· Around 11 minutes

💿 This post has been remastered slightly due to its age.

I’ve made some slight rewordings, fixed typos and revived any links I could using the Wayback Machine but otherwise, the post is 99% intact from when I first wrote it.

I didn’t realise just how much I had written about this at the time.

I’m kind of glad since this was written before the subreddit was banned.

A lot of the content discussed is now lost to time.

An overview

Just under 2 weeks ago, an article from The Verge titled Fake celebrity porn is blowing up on Reddit, thanks to artificial intelligence was posted on Hacker News. If you’d just glimpsed the headline, you might assume it’s a bunch of shitstirrers up to no good with Photoshop but unfortunately, it’s arguably worse.

In the past, machine learning had been mainly kept within the realm of computer science due to its inherent complexity. As time marches on, new tools and libraries have popped up that make machine learning easier than ever to dive into for professionals and hobbyists alike. It was only a matter of time before someone decided to apply it to subjects considered taboo, and now we can see the results with a new crop of “fake” pornography. Now, I say “fake” to point out that this pornography isn’t real but with results often being indistinguishable from reality itself, it kinda renders the term “fake” well… pointless.

I felt like the downsides were glaringly obvious at first but after discussing this topic with a few non-technical coworkers, they seemed to have missed the forest for the trees. Their responses typically focused on the “cool tech” and “sweet custom porn” rather than realising that perhaps this is the Pandora’s box which we can’t go back from.

Given my feelings on the matter, which can be summed up as “Oh fuck”, this is my attempt at rounding up both my own thoughts and those posted in the various discussion threads that followed. Before we begin, I should explain a bit more about this technology and how it works. This isn’t a master class on machine learning by any means. It’s designed to be “as simple as possible, but not simpler”, mainly because my understanding of the concepts involved is surface level at best. For anything deeper, you should seek out other sources.

What are deepfakes?

deepfakes is the name of a user on reddit who “pioneered” this new wave of computer-generated celebrity pornography. To further promote discussion, and share generated works, he created a subreddit named after himself – /r/deepfakes. The term deepfake has since been coined to refer to the creations that followed and it’s the term I’ll be using going forward.

What is machine learning?

While the term “machine learning” might invoke visions of Skynet, it’s worth noting that said machines aren’t truly conscious like us humans. You’d think the ability to be self-aware and/or concious would be essential to learning, right? At its simplest, learning requires little more than a series of inputs (sound, sight, touch) which we then process in order to produce an output. When you first meet someone, you may forget their face but over time, you learn to recognise them as memories form. As time progresses, you can also identify them in different contexts such as an office, an airport or at a beach. In a rough sense, you’ve trained your brain to subconsciously identify their facial features so that it can recall which memories they’ve appeared in before.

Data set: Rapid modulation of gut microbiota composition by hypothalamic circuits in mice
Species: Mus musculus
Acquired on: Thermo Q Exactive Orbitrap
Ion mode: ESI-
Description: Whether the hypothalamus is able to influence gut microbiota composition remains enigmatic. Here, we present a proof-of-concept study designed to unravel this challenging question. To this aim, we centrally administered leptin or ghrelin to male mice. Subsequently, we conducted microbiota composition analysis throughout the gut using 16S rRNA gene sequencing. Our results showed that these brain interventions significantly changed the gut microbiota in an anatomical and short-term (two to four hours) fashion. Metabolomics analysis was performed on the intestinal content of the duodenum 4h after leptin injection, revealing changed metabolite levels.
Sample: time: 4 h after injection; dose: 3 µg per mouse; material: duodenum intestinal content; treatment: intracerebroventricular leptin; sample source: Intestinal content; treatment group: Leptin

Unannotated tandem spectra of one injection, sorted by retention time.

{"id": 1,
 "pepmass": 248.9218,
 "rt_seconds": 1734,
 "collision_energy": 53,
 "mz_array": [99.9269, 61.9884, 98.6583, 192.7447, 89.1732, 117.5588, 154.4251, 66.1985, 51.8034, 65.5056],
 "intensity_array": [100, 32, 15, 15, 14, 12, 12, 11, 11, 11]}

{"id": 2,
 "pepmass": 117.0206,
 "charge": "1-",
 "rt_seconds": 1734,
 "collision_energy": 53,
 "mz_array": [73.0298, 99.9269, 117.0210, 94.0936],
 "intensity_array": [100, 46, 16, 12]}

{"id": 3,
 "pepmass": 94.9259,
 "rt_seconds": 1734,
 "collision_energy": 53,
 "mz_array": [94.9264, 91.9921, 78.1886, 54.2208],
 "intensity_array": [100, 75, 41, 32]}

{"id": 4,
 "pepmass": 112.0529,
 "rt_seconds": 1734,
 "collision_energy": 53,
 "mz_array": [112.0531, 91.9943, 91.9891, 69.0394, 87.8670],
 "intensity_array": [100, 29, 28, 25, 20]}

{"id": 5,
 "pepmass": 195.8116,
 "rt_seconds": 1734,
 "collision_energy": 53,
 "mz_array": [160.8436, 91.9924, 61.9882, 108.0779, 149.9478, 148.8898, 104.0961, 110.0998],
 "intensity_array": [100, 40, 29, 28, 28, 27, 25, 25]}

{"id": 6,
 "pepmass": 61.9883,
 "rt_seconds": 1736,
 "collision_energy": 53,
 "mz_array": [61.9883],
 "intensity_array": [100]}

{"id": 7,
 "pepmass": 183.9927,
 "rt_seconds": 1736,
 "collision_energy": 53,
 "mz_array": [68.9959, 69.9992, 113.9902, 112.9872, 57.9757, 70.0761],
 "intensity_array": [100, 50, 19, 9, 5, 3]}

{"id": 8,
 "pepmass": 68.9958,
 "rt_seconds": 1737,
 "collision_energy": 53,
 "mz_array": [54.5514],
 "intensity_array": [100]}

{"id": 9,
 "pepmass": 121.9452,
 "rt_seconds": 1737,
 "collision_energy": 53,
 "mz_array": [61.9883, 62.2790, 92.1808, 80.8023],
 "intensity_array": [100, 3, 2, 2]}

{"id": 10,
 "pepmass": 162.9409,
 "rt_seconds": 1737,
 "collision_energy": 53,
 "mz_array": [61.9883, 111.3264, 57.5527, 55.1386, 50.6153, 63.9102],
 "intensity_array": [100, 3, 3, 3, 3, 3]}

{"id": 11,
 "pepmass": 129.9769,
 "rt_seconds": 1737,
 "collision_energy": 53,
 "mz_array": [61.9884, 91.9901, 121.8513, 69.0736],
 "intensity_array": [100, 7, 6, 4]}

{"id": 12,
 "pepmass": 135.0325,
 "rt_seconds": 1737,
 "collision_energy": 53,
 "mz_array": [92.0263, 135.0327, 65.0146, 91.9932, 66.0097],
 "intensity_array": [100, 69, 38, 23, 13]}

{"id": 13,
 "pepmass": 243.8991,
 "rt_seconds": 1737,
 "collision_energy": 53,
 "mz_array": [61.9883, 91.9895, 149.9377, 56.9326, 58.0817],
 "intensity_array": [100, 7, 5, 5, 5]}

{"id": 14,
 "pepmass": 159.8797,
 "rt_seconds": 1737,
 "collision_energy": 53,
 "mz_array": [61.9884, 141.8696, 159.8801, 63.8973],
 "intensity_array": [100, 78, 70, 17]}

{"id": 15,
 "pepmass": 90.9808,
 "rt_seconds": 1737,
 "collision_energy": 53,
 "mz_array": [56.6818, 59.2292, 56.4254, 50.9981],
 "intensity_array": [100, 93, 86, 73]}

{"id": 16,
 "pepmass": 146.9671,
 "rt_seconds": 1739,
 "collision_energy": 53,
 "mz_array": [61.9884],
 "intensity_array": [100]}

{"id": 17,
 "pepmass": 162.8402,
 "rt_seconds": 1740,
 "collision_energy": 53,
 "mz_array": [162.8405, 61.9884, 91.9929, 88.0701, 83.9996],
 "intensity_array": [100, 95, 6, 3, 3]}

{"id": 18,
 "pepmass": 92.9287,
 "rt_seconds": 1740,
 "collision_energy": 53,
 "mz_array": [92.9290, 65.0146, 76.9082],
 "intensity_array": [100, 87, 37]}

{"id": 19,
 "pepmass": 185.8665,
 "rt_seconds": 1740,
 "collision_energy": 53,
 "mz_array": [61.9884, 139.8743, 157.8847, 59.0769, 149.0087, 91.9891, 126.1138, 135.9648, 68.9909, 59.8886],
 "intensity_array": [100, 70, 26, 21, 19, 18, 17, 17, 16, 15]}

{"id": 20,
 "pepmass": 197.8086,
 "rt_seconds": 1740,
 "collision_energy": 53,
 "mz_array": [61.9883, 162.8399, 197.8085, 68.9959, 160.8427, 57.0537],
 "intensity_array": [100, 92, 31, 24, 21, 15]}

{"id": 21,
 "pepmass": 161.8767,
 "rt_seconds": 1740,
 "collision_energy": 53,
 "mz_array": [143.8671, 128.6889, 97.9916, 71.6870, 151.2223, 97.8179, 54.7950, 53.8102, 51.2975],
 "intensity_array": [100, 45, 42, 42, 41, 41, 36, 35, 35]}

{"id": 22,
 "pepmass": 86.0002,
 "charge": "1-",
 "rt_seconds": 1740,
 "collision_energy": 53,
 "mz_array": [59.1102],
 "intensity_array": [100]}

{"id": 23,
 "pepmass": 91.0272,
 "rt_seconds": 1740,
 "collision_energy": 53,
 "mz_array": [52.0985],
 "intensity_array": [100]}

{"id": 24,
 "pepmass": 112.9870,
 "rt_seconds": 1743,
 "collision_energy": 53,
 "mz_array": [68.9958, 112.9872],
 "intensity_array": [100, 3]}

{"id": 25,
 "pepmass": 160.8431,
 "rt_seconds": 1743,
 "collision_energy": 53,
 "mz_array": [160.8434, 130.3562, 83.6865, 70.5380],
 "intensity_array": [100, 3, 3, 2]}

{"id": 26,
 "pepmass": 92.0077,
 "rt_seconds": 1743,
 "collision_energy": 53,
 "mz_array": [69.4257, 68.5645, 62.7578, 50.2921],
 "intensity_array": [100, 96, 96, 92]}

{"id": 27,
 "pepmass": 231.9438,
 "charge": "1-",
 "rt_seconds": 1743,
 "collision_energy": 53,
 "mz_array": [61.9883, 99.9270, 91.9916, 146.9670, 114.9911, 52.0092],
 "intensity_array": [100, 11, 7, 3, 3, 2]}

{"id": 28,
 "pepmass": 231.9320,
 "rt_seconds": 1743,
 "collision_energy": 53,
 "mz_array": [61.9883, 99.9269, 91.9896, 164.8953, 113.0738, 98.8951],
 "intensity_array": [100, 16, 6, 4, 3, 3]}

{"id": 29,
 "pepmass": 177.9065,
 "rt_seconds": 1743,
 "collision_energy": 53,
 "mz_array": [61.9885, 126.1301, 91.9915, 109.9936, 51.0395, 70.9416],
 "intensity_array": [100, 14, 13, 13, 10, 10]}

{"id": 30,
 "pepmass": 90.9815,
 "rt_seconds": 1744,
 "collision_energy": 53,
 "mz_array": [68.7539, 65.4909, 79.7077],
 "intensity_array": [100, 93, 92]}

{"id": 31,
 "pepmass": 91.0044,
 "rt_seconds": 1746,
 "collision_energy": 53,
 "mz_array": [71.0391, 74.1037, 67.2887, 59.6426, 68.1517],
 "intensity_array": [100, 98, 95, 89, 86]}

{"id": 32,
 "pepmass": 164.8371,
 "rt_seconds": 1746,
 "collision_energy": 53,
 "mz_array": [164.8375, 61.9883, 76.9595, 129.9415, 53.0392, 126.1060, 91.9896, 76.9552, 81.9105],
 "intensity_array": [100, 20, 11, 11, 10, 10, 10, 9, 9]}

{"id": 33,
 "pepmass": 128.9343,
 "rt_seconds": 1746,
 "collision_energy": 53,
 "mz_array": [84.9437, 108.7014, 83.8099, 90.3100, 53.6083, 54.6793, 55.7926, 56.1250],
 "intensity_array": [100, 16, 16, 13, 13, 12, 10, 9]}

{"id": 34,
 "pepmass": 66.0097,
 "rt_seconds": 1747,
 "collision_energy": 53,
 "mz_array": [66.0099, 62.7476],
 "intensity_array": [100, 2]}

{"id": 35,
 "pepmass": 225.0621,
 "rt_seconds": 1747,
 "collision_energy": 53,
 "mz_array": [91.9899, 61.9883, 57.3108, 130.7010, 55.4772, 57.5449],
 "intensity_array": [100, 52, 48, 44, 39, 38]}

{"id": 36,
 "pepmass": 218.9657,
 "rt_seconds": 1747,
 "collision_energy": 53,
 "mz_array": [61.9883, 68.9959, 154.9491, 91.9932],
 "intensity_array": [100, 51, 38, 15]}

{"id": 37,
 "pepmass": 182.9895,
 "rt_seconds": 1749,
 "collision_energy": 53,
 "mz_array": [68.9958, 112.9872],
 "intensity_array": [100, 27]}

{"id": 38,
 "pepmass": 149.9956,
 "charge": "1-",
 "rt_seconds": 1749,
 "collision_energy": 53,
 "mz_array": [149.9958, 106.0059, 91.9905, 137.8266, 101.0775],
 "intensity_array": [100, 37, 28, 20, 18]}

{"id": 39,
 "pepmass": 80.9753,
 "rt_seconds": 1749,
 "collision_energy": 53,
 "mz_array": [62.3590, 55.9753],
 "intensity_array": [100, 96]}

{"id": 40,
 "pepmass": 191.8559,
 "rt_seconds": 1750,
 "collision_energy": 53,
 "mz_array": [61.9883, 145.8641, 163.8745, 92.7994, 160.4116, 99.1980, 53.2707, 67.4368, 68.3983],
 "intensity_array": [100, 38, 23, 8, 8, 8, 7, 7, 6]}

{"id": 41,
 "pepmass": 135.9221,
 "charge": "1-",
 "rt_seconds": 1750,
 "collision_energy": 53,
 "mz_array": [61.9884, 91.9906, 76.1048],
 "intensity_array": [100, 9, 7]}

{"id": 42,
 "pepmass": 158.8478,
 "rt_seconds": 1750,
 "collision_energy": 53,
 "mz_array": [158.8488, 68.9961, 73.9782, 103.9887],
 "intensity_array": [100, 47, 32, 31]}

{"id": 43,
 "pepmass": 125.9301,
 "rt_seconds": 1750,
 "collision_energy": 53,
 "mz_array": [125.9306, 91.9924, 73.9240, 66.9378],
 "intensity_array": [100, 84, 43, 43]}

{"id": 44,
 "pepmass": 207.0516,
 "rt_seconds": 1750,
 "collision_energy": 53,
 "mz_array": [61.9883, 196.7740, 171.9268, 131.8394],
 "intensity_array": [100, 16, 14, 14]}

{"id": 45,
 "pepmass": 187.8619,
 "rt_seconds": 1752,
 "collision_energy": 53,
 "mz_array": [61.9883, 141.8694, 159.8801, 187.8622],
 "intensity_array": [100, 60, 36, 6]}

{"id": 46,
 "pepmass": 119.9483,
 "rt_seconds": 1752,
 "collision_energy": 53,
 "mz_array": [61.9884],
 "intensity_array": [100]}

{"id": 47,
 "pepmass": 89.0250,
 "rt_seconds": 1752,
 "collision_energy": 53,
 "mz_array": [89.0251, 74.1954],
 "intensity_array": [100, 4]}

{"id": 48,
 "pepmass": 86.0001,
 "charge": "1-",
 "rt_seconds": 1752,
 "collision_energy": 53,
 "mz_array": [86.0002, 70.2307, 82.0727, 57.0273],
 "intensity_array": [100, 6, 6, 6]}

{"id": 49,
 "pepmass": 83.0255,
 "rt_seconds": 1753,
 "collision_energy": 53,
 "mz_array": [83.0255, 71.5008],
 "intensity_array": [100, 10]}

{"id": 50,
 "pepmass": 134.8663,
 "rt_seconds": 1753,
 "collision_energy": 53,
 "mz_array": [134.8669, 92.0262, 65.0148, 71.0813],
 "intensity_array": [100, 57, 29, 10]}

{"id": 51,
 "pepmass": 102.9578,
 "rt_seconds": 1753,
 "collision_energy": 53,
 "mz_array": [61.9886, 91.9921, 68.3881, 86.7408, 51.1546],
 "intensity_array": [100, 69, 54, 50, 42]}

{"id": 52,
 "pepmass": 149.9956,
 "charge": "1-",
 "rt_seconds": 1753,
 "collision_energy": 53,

Another crucial part of learning is the ability to weigh up how confident we are in our judgements. If we aren’t confident enough in a decision, we’ll opt either to do nothing or pursue an alternative choice. For instance, each time you meet a friend, your brain is thinking “Ah, I’m 99% sure that’s my friend Sarah”. On the flipside, I’m short sighted but silly enough to not wear my glasses. Because of that, I might recognise the general facial features of someone across the street but without moving closer, I don’t have enough visual information to be sure. My own brain is thinking “I’m only 40% confident that’s Pat” and decides to not call it a definite match.

It’s a bit hand wavy but in essence, those are the two important elements. A machine “learns” by being fed data continuously and having its output judged. A facial detection network may be trained on photos of a single person, just like in our memory analogy, and then asked to identify if they are present in a handful of photos. It would respond Yes or No along with its level of confidence which can be checked against the actual answer. Those results are then fed back into the machine and it continues to improve itself as time goes on. The next training step of such an example might be continuously seeing if wanted criminals appear in live CCTV footage of an airport.

So how do deepfakes work?

How does this all relate to deepfakes? Well, it’s a type of neural network. A what now, you say? It’s essentially what I just described, which is a network that takes an output, does some unknown (hidden) calculations in the middle and returns an output. There are many different networks, with different numbers of inputs and outputs but in the case of deepfakes, we’re only dealing with one of each. There’s a breakdown of how it functions but I felt it wasn’t detailed enough for the casual observer.

Similar to our facial detection example from just before, deepfakes uses two autoencoder networks. One is trained on numerous photos of a celebrity while the other is trained on numerous photos of a “porn star” or performer which is the term I’ll be using. The photos first are cropped so that only faces are displayed. Those faces are then fed into the networks as inputs. Photos of the celebrity go into Network A and photos of the performer go into Network B. You may like to read through this article too, in order to get a better idea of autoencoders.